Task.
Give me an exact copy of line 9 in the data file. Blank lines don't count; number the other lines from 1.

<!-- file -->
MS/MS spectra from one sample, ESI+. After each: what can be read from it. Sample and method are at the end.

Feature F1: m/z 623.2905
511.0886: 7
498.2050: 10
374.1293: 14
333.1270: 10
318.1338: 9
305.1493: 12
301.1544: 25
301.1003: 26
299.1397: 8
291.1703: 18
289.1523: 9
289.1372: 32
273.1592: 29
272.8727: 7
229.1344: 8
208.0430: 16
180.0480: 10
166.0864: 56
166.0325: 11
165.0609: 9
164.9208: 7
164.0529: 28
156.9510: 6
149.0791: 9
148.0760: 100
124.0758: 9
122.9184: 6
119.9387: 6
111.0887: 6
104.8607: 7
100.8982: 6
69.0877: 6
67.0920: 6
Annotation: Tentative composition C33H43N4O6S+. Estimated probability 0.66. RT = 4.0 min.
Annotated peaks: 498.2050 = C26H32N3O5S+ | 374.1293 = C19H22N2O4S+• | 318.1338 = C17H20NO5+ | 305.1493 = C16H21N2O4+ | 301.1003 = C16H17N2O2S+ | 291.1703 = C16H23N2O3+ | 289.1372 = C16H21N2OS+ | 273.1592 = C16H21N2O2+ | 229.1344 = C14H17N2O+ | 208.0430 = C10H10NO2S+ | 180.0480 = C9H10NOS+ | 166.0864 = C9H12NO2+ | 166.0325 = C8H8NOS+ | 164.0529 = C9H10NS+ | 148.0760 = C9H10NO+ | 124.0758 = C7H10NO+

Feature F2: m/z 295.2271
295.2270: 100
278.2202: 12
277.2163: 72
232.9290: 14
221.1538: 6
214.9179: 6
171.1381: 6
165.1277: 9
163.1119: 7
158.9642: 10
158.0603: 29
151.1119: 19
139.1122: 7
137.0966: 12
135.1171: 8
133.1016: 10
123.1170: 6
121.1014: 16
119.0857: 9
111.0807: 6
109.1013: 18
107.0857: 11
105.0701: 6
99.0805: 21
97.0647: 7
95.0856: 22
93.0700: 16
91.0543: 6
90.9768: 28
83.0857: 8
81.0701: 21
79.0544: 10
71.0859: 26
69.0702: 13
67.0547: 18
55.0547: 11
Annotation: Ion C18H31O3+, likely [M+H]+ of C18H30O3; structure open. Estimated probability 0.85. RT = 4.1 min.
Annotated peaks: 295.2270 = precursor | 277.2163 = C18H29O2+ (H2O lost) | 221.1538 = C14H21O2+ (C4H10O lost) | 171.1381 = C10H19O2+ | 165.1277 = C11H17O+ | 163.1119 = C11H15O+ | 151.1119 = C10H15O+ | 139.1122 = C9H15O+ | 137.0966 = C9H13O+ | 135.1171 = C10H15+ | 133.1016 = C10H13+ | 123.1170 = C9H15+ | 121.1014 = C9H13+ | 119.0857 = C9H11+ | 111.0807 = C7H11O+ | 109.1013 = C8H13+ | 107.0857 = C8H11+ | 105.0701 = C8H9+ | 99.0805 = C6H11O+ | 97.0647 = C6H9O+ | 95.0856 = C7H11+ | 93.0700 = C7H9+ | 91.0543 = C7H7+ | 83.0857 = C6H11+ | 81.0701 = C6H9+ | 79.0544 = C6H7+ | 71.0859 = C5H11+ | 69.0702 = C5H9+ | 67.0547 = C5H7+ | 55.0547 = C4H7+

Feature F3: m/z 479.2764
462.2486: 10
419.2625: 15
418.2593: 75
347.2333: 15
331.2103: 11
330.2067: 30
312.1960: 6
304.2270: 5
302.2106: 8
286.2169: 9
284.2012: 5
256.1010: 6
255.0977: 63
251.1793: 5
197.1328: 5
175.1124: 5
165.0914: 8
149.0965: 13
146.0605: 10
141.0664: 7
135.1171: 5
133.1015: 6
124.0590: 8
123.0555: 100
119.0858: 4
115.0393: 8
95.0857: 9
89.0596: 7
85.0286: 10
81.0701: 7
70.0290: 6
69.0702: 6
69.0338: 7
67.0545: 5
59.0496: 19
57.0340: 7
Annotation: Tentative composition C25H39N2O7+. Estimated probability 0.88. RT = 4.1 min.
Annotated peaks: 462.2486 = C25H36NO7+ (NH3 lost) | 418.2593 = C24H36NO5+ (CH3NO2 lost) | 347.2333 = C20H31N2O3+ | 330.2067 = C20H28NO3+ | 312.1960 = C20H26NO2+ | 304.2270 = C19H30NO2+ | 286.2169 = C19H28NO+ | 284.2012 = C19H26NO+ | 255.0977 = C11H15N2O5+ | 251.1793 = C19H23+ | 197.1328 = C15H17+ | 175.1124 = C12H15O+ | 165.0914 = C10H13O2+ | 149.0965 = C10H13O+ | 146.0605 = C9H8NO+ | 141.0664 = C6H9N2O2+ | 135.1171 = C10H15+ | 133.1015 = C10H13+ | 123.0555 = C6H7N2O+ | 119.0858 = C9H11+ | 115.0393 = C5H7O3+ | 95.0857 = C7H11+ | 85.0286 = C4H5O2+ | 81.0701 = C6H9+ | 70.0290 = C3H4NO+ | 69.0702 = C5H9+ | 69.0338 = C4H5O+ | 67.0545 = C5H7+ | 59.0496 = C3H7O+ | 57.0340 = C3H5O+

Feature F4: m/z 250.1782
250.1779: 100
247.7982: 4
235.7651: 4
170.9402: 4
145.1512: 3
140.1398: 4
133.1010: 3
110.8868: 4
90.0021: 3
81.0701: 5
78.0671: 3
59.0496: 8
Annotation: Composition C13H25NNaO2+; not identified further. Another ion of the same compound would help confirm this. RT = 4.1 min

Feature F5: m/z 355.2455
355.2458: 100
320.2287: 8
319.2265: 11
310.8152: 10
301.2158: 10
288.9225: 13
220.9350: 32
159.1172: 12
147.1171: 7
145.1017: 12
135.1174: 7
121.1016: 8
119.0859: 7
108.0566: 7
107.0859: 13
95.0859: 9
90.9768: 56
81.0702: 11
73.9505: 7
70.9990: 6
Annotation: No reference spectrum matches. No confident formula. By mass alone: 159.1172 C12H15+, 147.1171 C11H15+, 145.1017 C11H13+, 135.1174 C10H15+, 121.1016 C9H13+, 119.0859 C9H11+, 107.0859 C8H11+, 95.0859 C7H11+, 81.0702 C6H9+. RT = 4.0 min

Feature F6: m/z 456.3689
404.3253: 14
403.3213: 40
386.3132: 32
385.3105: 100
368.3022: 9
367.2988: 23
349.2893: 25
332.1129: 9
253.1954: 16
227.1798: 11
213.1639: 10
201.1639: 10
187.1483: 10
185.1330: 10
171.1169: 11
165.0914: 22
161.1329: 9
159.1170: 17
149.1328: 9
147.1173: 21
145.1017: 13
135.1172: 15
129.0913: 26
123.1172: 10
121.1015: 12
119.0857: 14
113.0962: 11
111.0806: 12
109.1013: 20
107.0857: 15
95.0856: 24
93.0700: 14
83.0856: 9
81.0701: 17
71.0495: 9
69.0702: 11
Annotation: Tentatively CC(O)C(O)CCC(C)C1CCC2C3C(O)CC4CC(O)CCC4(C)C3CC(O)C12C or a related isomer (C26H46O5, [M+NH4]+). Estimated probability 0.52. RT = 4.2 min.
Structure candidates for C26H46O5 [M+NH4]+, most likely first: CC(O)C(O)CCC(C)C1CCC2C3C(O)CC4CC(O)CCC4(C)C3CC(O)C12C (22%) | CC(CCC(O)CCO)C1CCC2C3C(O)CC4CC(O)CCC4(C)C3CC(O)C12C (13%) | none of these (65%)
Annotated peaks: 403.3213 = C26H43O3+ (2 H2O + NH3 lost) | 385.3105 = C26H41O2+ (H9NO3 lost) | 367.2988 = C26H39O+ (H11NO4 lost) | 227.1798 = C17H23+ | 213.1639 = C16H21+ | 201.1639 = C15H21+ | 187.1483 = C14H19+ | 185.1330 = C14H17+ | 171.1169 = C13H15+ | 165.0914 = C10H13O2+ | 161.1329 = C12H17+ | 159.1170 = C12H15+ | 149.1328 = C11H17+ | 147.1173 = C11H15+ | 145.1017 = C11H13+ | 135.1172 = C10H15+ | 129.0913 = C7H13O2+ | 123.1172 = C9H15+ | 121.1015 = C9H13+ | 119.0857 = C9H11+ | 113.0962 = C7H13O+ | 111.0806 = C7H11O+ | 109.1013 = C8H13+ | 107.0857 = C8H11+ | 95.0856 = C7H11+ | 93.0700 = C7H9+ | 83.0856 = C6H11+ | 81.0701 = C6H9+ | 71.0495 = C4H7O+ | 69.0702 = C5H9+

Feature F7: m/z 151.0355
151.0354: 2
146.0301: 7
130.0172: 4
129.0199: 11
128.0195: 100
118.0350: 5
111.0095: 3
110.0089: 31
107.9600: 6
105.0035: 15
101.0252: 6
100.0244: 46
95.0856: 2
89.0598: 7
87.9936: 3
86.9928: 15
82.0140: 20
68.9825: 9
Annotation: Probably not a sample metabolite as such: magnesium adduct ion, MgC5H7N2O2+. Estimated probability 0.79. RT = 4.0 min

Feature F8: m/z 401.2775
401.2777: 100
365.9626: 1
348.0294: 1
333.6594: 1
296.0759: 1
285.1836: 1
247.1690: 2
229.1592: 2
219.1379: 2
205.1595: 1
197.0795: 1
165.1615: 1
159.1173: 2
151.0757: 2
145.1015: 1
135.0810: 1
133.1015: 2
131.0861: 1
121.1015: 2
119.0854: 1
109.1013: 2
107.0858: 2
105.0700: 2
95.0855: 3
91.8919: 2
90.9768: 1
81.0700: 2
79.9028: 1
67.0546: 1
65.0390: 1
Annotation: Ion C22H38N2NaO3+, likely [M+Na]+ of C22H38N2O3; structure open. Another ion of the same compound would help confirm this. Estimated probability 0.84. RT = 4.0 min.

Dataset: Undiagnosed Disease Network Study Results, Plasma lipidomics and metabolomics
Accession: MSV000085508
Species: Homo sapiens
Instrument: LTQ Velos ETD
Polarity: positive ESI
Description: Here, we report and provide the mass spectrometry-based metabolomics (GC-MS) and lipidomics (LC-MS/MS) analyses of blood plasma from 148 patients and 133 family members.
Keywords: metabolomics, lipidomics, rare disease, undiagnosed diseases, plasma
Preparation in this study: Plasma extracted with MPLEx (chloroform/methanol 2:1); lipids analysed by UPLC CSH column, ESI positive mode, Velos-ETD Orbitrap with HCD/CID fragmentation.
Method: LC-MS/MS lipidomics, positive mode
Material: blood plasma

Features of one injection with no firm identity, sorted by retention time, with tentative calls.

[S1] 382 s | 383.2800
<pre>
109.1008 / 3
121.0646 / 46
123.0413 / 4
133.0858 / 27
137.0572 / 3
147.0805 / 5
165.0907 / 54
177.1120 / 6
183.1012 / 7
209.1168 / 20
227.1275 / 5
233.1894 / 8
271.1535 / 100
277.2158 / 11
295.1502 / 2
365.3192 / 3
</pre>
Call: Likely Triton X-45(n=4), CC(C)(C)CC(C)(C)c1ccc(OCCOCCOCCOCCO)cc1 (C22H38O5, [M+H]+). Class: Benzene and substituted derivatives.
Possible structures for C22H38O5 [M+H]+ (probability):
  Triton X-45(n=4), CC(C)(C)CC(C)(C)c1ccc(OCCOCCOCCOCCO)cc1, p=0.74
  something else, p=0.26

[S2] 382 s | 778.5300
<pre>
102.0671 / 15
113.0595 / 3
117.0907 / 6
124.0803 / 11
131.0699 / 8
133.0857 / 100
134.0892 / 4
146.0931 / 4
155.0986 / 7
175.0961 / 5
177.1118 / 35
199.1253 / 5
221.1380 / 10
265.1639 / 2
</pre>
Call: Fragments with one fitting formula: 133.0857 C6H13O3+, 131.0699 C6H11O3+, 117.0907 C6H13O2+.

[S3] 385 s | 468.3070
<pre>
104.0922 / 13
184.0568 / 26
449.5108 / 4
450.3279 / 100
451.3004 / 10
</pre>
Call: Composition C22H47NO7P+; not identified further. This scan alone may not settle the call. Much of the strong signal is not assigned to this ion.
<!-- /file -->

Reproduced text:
301.1544: 25